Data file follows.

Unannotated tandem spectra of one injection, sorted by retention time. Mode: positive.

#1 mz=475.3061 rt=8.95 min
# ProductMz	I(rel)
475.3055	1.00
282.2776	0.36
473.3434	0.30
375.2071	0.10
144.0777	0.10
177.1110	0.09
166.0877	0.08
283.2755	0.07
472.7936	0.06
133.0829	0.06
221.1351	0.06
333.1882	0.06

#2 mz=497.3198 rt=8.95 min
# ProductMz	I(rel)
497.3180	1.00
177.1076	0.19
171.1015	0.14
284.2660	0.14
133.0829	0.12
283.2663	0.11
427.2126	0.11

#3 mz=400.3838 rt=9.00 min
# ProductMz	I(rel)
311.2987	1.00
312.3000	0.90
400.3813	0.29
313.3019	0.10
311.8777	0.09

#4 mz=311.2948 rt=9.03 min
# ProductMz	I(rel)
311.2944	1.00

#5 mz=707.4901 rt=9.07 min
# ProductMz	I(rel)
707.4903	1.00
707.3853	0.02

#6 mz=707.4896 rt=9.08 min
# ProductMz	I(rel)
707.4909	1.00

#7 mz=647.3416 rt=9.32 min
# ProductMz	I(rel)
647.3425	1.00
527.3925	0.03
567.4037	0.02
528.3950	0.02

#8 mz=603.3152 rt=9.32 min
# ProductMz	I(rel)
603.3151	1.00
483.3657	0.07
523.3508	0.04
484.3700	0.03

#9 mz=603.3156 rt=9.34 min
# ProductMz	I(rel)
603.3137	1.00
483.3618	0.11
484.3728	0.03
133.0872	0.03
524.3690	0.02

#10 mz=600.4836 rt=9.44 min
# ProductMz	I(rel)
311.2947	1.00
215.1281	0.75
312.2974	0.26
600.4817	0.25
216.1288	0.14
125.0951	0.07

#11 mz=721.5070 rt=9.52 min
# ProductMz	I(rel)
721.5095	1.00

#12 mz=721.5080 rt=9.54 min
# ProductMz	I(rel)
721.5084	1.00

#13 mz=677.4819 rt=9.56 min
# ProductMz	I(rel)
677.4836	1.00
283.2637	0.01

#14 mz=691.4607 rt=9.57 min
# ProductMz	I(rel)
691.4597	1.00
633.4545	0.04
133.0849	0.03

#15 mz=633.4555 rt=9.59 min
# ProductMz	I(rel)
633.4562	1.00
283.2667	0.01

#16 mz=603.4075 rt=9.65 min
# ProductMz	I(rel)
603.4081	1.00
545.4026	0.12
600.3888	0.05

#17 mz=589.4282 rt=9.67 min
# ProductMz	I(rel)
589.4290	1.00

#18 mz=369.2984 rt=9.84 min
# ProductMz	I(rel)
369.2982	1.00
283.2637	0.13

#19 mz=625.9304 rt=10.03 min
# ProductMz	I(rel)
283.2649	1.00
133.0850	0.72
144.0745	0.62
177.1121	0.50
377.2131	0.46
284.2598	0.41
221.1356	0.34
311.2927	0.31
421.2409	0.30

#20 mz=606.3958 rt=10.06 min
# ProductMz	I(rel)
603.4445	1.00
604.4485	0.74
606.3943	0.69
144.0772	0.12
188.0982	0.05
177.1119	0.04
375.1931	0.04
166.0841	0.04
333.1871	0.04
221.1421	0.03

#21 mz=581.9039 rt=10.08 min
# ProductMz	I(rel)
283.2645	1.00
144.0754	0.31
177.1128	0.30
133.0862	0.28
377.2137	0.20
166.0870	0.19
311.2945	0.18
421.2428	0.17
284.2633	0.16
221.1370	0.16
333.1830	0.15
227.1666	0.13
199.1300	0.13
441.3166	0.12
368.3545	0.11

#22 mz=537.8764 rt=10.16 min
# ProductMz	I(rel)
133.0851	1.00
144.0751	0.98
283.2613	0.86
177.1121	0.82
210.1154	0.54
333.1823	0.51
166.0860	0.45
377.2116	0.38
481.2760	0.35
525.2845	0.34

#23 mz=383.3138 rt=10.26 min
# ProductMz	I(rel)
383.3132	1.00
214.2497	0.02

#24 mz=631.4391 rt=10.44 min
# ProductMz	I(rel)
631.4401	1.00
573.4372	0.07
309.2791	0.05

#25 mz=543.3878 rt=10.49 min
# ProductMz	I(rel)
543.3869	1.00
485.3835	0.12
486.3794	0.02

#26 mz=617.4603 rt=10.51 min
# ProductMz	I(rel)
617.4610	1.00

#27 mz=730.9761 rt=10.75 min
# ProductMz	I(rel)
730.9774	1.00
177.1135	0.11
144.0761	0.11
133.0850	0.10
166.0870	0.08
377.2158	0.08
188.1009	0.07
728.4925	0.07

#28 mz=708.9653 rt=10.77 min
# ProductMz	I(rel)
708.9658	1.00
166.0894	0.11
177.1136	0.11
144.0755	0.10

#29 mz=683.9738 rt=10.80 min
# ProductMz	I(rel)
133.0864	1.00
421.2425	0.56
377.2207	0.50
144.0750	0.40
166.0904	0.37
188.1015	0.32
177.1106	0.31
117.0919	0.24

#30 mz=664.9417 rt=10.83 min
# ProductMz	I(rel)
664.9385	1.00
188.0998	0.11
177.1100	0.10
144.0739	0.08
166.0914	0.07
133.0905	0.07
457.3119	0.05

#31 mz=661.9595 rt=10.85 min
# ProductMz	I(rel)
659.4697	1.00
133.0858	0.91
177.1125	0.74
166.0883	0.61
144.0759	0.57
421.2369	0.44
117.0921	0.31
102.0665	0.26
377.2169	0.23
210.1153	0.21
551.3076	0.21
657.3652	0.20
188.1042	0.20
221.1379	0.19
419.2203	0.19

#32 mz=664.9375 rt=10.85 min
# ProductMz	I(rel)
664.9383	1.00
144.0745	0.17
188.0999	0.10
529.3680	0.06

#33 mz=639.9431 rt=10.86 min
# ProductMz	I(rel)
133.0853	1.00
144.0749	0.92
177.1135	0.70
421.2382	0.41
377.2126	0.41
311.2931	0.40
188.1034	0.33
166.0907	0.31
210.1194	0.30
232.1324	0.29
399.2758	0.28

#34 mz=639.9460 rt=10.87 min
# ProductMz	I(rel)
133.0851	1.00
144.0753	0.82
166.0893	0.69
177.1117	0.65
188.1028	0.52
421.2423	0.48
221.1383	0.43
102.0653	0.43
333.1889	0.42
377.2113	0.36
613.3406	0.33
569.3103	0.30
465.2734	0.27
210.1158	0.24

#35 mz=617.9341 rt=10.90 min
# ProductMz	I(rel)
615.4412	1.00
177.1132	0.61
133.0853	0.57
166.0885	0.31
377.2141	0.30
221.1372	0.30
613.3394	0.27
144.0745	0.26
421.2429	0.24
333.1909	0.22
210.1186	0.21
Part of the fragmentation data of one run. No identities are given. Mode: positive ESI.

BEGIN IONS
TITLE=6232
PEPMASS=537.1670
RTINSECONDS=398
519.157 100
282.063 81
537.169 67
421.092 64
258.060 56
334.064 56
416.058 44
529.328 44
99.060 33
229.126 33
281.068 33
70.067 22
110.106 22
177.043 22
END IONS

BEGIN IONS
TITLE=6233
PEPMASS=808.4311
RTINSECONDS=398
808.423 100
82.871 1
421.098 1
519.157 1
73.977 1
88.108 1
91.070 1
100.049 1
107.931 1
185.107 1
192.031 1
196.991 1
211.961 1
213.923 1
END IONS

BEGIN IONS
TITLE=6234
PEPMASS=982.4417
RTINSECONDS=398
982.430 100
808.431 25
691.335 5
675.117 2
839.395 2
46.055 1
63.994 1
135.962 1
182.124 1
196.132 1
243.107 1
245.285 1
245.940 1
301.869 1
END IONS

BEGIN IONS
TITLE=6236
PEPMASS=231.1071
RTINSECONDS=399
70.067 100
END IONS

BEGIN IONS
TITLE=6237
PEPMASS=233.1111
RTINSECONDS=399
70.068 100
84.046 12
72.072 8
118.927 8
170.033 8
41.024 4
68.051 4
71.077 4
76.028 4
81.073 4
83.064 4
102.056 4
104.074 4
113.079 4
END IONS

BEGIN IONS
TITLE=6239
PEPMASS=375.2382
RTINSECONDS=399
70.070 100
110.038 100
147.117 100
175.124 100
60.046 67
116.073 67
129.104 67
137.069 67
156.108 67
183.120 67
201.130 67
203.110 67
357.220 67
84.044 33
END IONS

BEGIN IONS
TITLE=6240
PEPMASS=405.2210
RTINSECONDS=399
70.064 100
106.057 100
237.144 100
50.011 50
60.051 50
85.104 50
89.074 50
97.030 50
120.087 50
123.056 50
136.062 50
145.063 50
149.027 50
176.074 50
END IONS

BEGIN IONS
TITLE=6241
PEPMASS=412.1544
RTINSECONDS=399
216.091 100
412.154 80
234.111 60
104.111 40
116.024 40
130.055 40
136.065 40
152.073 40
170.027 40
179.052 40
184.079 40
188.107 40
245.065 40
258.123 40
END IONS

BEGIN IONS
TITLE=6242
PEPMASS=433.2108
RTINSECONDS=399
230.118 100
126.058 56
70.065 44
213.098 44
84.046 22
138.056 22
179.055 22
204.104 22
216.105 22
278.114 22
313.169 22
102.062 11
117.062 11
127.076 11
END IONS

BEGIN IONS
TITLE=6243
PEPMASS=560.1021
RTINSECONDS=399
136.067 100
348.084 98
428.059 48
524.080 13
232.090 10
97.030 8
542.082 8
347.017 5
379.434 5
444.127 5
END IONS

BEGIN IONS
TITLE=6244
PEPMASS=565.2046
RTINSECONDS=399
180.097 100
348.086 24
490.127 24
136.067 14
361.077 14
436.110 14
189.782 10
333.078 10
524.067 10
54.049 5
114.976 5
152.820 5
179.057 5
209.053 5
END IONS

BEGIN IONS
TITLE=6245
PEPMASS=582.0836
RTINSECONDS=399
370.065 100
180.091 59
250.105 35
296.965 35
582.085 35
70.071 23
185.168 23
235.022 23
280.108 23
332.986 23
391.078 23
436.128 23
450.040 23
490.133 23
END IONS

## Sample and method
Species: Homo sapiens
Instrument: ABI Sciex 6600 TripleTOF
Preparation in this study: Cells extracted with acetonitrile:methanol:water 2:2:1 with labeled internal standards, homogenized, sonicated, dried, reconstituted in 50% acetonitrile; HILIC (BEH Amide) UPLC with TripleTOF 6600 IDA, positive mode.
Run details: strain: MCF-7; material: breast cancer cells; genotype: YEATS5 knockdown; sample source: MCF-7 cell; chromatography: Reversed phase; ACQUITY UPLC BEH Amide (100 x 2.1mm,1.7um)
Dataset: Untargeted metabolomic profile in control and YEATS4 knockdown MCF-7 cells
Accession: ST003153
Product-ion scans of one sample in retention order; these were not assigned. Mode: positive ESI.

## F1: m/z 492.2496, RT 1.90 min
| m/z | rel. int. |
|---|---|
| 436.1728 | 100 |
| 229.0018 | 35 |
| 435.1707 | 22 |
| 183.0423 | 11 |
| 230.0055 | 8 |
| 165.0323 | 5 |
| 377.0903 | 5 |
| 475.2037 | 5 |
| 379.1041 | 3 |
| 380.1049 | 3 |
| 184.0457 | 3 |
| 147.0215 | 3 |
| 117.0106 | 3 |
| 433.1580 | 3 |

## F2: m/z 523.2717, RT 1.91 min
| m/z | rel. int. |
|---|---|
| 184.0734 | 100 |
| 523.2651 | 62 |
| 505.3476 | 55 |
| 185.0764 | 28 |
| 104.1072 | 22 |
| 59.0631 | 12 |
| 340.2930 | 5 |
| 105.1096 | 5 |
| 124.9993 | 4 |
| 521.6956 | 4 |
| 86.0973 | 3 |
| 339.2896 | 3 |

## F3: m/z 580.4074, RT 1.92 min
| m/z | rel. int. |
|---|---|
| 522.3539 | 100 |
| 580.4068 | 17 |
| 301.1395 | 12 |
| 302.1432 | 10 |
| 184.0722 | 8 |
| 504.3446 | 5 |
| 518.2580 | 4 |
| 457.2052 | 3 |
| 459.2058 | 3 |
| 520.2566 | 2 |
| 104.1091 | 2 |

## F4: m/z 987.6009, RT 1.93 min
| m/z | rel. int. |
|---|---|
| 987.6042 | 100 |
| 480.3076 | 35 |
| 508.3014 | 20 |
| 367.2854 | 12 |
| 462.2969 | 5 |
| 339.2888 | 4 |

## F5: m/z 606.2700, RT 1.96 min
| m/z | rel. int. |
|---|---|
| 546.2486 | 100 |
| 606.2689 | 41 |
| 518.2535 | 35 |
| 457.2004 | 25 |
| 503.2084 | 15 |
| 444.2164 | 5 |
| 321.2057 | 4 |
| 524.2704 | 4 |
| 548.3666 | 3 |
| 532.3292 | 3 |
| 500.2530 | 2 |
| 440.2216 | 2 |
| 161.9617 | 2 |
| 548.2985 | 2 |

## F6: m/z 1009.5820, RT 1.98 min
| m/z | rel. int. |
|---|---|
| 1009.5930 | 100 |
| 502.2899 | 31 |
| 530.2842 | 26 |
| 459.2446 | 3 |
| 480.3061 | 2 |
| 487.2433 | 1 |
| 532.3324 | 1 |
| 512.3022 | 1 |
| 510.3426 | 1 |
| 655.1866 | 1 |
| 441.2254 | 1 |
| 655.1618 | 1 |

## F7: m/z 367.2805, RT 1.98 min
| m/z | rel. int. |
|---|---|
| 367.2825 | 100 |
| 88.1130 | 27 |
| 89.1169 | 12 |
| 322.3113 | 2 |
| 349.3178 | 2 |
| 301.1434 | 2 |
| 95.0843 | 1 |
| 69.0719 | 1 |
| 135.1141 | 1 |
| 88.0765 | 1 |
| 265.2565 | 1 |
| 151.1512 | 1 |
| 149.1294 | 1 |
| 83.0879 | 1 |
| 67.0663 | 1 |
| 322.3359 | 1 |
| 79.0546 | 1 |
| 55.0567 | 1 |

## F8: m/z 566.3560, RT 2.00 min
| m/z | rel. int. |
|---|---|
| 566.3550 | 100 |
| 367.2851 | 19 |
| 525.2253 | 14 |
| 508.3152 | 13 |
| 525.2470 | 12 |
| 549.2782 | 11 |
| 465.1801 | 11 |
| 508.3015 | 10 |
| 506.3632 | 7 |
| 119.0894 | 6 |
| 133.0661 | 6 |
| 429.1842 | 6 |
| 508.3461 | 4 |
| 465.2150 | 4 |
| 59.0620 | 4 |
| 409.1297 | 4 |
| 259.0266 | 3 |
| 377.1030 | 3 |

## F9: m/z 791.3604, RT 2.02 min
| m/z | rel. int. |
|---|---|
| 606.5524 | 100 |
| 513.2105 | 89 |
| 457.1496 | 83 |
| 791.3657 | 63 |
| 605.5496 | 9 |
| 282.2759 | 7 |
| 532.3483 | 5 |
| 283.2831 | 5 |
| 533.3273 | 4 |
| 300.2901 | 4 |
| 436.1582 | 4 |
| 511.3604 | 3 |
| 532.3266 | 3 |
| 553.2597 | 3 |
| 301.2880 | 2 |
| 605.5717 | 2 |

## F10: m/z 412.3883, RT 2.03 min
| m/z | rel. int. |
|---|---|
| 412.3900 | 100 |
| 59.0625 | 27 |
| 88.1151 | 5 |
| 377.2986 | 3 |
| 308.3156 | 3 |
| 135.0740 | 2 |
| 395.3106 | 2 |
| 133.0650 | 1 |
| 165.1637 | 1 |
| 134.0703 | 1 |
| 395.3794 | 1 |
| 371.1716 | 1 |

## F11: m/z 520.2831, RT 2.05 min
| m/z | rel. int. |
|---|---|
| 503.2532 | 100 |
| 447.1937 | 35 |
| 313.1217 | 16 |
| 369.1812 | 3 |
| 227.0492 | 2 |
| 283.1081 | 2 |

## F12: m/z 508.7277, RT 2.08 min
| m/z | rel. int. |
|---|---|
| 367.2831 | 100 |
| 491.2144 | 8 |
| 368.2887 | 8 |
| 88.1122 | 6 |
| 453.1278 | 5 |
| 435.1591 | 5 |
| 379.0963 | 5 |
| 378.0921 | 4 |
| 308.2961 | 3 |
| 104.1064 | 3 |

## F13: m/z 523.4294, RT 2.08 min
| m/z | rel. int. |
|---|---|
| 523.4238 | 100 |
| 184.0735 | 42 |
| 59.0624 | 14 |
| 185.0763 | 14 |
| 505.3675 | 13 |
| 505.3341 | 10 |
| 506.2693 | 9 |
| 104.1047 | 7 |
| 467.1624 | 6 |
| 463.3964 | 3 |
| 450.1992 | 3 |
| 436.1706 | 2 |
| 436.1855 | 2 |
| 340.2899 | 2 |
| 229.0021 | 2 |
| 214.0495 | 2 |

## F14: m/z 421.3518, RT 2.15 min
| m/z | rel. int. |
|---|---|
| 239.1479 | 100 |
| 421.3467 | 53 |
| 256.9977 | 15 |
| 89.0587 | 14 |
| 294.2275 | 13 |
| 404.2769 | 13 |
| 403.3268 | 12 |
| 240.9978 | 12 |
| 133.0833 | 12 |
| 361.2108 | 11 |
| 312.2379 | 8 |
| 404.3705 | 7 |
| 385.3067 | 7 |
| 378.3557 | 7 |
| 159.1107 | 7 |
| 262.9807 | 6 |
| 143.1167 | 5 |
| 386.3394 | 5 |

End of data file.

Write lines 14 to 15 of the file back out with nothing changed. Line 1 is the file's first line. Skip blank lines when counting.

221.1351	0.06
333.1882	0.06